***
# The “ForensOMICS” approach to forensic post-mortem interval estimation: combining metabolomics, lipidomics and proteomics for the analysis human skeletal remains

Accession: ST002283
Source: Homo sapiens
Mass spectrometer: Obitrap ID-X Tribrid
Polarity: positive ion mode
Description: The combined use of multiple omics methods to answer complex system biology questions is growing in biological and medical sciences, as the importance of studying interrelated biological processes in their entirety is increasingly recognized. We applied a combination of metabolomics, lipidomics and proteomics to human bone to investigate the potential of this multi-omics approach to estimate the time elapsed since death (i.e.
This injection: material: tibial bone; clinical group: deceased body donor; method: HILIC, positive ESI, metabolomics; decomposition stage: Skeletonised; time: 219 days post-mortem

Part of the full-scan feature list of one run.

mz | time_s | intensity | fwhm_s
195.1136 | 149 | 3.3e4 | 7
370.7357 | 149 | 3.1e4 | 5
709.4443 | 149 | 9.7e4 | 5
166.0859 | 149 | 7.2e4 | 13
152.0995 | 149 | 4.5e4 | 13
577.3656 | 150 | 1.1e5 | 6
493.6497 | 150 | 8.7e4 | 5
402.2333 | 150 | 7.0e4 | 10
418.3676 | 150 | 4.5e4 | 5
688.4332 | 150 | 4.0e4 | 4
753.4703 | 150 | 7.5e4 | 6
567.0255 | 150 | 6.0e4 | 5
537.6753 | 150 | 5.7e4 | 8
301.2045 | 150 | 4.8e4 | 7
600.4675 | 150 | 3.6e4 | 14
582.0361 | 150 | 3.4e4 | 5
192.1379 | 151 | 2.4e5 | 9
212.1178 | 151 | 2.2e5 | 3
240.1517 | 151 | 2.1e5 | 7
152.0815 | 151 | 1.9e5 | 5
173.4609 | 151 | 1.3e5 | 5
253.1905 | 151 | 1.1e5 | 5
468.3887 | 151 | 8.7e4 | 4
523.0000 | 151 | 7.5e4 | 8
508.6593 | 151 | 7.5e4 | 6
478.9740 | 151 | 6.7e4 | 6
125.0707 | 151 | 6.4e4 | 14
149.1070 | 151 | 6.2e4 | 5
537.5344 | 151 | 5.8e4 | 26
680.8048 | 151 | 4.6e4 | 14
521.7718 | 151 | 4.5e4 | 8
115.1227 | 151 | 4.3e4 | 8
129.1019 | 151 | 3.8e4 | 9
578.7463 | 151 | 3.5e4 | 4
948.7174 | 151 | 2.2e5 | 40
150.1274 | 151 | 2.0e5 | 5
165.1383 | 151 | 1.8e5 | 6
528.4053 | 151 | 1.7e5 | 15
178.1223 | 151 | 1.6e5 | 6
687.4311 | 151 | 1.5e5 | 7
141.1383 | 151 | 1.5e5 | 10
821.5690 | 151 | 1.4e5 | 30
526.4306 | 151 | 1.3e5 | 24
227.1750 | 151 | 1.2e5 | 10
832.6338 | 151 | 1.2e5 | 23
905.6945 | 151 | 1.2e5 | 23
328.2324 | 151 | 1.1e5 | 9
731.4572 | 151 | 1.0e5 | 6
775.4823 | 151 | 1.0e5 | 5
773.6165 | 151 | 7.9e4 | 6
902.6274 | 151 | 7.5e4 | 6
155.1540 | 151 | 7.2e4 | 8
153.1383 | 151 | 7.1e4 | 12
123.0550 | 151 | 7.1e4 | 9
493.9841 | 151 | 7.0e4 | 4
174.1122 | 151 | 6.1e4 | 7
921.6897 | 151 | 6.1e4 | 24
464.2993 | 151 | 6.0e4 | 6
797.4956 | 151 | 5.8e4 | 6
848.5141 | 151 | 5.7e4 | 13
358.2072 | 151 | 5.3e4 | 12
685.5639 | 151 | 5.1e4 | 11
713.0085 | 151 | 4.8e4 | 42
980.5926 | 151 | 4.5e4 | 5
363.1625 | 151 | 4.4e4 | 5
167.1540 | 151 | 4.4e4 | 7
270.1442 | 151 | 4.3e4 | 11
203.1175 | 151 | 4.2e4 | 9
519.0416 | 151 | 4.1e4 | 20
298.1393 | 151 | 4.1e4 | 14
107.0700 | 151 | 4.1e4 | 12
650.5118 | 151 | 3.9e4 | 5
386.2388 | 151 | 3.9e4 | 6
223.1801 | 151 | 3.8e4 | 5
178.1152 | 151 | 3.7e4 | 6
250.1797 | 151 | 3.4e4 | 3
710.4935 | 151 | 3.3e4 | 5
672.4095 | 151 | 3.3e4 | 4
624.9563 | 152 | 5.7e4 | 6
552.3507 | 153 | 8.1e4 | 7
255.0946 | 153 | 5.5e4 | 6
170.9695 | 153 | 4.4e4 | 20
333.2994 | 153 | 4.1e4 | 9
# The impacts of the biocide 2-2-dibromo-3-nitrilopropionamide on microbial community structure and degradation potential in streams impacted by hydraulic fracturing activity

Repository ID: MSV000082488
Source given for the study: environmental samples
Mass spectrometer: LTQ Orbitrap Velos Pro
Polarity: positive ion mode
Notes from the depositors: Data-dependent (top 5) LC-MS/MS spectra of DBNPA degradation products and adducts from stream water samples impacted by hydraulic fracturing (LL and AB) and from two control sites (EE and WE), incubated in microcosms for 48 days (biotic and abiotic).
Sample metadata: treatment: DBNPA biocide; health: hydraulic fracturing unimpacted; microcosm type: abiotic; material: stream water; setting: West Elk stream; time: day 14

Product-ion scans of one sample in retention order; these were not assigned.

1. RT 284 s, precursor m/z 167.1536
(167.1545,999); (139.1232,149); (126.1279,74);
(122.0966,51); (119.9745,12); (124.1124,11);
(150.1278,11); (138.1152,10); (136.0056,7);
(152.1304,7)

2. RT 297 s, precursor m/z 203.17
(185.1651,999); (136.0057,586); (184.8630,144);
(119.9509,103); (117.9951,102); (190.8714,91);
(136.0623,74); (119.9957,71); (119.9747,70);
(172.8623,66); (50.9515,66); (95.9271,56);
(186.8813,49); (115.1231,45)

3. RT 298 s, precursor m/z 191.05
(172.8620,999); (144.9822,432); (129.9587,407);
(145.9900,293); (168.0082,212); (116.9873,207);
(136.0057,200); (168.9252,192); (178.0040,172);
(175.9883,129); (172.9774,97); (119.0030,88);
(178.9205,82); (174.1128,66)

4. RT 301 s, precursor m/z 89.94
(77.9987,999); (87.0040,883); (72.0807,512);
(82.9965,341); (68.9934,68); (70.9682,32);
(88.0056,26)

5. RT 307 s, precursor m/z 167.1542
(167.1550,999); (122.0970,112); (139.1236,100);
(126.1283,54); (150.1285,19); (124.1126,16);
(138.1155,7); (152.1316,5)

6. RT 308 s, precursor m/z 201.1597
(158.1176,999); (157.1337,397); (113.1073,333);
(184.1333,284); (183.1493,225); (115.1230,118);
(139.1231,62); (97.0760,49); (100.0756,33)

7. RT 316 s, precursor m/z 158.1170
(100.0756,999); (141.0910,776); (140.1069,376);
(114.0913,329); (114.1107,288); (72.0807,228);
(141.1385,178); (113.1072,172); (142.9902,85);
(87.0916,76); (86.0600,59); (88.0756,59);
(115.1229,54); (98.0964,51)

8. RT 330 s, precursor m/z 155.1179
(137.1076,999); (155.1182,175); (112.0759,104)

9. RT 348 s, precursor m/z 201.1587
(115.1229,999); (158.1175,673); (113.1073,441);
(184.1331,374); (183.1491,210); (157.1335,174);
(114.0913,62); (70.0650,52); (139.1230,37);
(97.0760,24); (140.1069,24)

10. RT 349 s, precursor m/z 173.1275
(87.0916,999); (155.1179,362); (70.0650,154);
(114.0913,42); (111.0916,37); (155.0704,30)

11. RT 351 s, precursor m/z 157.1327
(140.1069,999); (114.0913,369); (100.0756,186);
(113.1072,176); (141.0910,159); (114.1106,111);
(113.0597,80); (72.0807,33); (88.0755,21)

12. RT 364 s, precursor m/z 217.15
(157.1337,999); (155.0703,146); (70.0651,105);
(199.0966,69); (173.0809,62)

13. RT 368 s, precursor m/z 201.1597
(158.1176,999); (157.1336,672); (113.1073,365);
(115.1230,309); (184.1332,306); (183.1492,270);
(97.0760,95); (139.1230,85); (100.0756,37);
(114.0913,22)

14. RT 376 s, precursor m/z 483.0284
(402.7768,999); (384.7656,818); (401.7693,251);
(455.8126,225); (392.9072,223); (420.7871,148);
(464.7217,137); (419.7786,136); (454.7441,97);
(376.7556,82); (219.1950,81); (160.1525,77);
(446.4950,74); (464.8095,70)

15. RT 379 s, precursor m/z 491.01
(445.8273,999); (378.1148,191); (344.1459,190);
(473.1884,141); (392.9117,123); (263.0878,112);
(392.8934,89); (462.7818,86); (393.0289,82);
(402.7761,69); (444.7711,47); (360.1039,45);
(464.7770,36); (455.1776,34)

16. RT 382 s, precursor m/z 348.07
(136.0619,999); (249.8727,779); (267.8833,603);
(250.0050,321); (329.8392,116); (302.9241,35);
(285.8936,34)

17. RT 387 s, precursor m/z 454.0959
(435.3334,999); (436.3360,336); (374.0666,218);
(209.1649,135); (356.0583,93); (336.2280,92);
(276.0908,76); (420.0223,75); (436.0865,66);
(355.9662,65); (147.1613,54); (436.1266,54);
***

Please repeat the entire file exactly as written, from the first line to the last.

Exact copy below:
# The “ForensOMICS” approach to forensic post-mortem interval estimation: combining metabolomics, lipidomics and proteomics for the analysis human skeletal remains

Accession: ST002283
Source: Homo sapiens
Mass spectrometer: Obitrap ID-X Tribrid
Polarity: positive ion mode
Description: The combined use of multiple omics methods to answer complex system biology questions is growing in biological and medical sciences, as the importance of studying interrelated biological processes in their entirety is increasingly recognized. We applied a combination of metabolomics, lipidomics and proteomics to human bone to investigate the potential of this multi-omics approach to estimate the time elapsed since death (i.e.
This injection: material: tibial bone; clinical group: deceased body donor; method: HILIC, positive ESI, metabolomics; decomposition stage: Skeletonised; time: 219 days post-mortem

Part of the full-scan feature list of one run.

mz | time_s | intensity | fwhm_s
195.1136 | 149 | 3.3e4 | 7
370.7357 | 149 | 3.1e4 | 5
709.4443 | 149 | 9.7e4 | 5
166.0859 | 149 | 7.2e4 | 13
152.0995 | 149 | 4.5e4 | 13
577.3656 | 150 | 1.1e5 | 6
493.6497 | 150 | 8.7e4 | 5
402.2333 | 150 | 7.0e4 | 10
418.3676 | 150 | 4.5e4 | 5
688.4332 | 150 | 4.0e4 | 4
753.4703 | 150 | 7.5e4 | 6
567.0255 | 150 | 6.0e4 | 5
537.6753 | 150 | 5.7e4 | 8
301.2045 | 150 | 4.8e4 | 7
600.4675 | 150 | 3.6e4 | 14
582.0361 | 150 | 3.4e4 | 5
192.1379 | 151 | 2.4e5 | 9
212.1178 | 151 | 2.2e5 | 3
240.1517 | 151 | 2.1e5 | 7
152.0815 | 151 | 1.9e5 | 5
173.4609 | 151 | 1.3e5 | 5
253.1905 | 151 | 1.1e5 | 5
468.3887 | 151 | 8.7e4 | 4
523.0000 | 151 | 7.5e4 | 8
508.6593 | 151 | 7.5e4 | 6
478.9740 | 151 | 6.7e4 | 6
125.0707 | 151 | 6.4e4 | 14
149.1070 | 151 | 6.2e4 | 5
537.5344 | 151 | 5.8e4 | 26
680.8048 | 151 | 4.6e4 | 14
521.7718 | 151 | 4.5e4 | 8
115.1227 | 151 | 4.3e4 | 8
129.1019 | 151 | 3.8e4 | 9
578.7463 | 151 | 3.5e4 | 4
948.7174 | 151 | 2.2e5 | 40
150.1274 | 151 | 2.0e5 | 5
165.1383 | 151 | 1.8e5 | 6
528.4053 | 151 | 1.7e5 | 15
178.1223 | 151 | 1.6e5 | 6
687.4311 | 151 | 1.5e5 | 7
141.1383 | 151 | 1.5e5 | 10
821.5690 | 151 | 1.4e5 | 30
526.4306 | 151 | 1.3e5 | 24
227.1750 | 151 | 1.2e5 | 10
832.6338 | 151 | 1.2e5 | 23
905.6945 | 151 | 1.2e5 | 23
328.2324 | 151 | 1.1e5 | 9
731.4572 | 151 | 1.0e5 | 6
775.4823 | 151 | 1.0e5 | 5
773.6165 | 151 | 7.9e4 | 6
902.6274 | 151 | 7.5e4 | 6
155.1540 | 151 | 7.2e4 | 8
153.1383 | 151 | 7.1e4 | 12
123.0550 | 151 | 7.1e4 | 9
493.9841 | 151 | 7.0e4 | 4
174.1122 | 151 | 6.1e4 | 7
921.6897 | 151 | 6.1e4 | 24
464.2993 | 151 | 6.0e4 | 6
797.4956 | 151 | 5.8e4 | 6
848.5141 | 151 | 5.7e4 | 13
358.2072 | 151 | 5.3e4 | 12
685.5639 | 151 | 5.1e4 | 11
713.0085 | 151 | 4.8e4 | 42
980.5926 | 151 | 4.5e4 | 5
363.1625 | 151 | 4.4e4 | 5
167.1540 | 151 | 4.4e4 | 7
270.1442 | 151 | 4.3e4 | 11
203.1175 | 151 | 4.2e4 | 9
519.0416 | 151 | 4.1e4 | 20
298.1393 | 151 | 4.1e4 | 14
107.0700 | 151 | 4.1e4 | 12
650.5118 | 151 | 3.9e4 | 5
386.2388 | 151 | 3.9e4 | 6
223.1801 | 151 | 3.8e4 | 5
178.1152 | 151 | 3.7e4 | 6
250.1797 | 151 | 3.4e4 | 3
710.4935 | 151 | 3.3e4 | 5
672.4095 | 151 | 3.3e4 | 4
624.9563 | 152 | 5.7e4 | 6
552.3507 | 153 | 8.1e4 | 7
255.0946 | 153 | 5.5e4 | 6
170.9695 | 153 | 4.4e4 | 20
333.2994 | 153 | 4.1e4 | 9
# The impacts of the biocide 2-2-dibromo-3-nitrilopropionamide on microbial community structure and degradation potential in streams impacted by hydraulic fracturing activity

Repository ID: MSV000082488
Source given for the study: environmental samples
Mass spectrometer: LTQ Orbitrap Velos Pro
Polarity: positive ion mode
Notes from the depositors: Data-dependent (top 5) LC-MS/MS spectra of DBNPA degradation products and adducts from stream water samples impacted by hydraulic fracturing (LL and AB) and from two control sites (EE and WE), incubated in microcosms for 48 days (biotic and abiotic).
Sample metadata: treatment: DBNPA biocide; health: hydraulic fracturing unimpacted; microcosm type: abiotic; material: stream water; setting: West Elk stream; time: day 14

Product-ion scans of one sample in retention order; these were not assigned.

1. RT 284 s, precursor m/z 167.1536
(167.1545,999); (139.1232,149); (126.1279,74);
(122.0966,51); (119.9745,12); (124.1124,11);
(150.1278,11); (138.1152,10); (136.0056,7);
(152.1304,7)

2. RT 297 s, precursor m/z 203.17
(185.1651,999); (136.0057,586); (184.8630,144);
(119.9509,103); (117.9951,102); (190.8714,91);
(136.0623,74); (119.9957,71); (119.9747,70);
(172.8623,66); (50.9515,66); (95.9271,56);
(186.8813,49); (115.1231,45)

3. RT 298 s, precursor m/z 191.05
(172.8620,999); (144.9822,432); (129.9587,407);
(145.9900,293); (168.0082,212); (116.9873,207);
(136.0057,200); (168.9252,192); (178.0040,172);
(175.9883,129); (172.9774,97); (119.0030,88);
(178.9205,82); (174.1128,66)

4. RT 301 s, precursor m/z 89.94
(77.9987,999); (87.0040,883); (72.0807,512);
(82.9965,341); (68.9934,68); (70.9682,32);
(88.0056,26)

5. RT 307 s, precursor m/z 167.1542
(167.1550,999); (122.0970,112); (139.1236,100);
(126.1283,54); (150.1285,19); (124.1126,16);
(138.1155,7); (152.1316,5)

6. RT 308 s, precursor m/z 201.1597
(158.1176,999); (157.1337,397); (113.1073,333);
(184.1333,284); (183.1493,225); (115.1230,118);
(139.1231,62); (97.0760,49); (100.0756,33)

7. RT 316 s, precursor m/z 158.1170
(100.0756,999); (141.0910,776); (140.1069,376);
(114.0913,329); (114.1107,288); (72.0807,228);
(141.1385,178); (113.1072,172); (142.9902,85);
(87.0916,76); (86.0600,59); (88.0756,59);
(115.1229,54); (98.0964,51)

8. RT 330 s, precursor m/z 155.1179
(137.1076,999); (155.1182,175); (112.0759,104)

9. RT 348 s, precursor m/z 201.1587
(115.1229,999); (158.1175,673); (113.1073,441);
(184.1331,374); (183.1491,210); (157.1335,174);
(114.0913,62); (70.0650,52); (139.1230,37);
(97.0760,24); (140.1069,24)

10. RT 349 s, precursor m/z 173.1275
(87.0916,999); (155.1179,362); (70.0650,154);
(114.0913,42); (111.0916,37); (155.0704,30)

11. RT 351 s, precursor m/z 157.1327
(140.1069,999); (114.0913,369); (100.0756,186);
(113.1072,176); (141.0910,159); (114.1106,111);
(113.0597,80); (72.0807,33); (88.0755,21)

12. RT 364 s, precursor m/z 217.15
(157.1337,999); (155.0703,146); (70.0651,105);
(199.0966,69); (173.0809,62)

13. RT 368 s, precursor m/z 201.1597
(158.1176,999); (157.1336,672); (113.1073,365);
(115.1230,309); (184.1332,306); (183.1492,270);
(97.0760,95); (139.1230,85); (100.0756,37);
(114.0913,22)

14. RT 376 s, precursor m/z 483.0284
(402.7768,999); (384.7656,818); (401.7693,251);
(455.8126,225); (392.9072,223); (420.7871,148);
(464.7217,137); (419.7786,136); (454.7441,97);
(376.7556,82); (219.1950,81); (160.1525,77);
(446.4950,74); (464.8095,70)

15. RT 379 s, precursor m/z 491.01
(445.8273,999); (378.1148,191); (344.1459,190);
(473.1884,141); (392.9117,123); (263.0878,112);
(392.8934,89); (462.7818,86); (393.0289,82);
(402.7761,69); (444.7711,47); (360.1039,45);
(464.7770,36); (455.1776,34)

16. RT 382 s, precursor m/z 348.07
(136.0619,999); (249.8727,779); (267.8833,603);
(250.0050,321); (329.8392,116); (302.9241,35);
(285.8936,34)

17. RT 387 s, precursor m/z 454.0959
(435.3334,999); (436.3360,336); (374.0666,218);
(209.1649,135); (356.0583,93); (336.2280,92);
(276.0908,76); (420.0223,75); (436.0865,66);
(355.9662,65); (147.1613,54); (436.1266,54);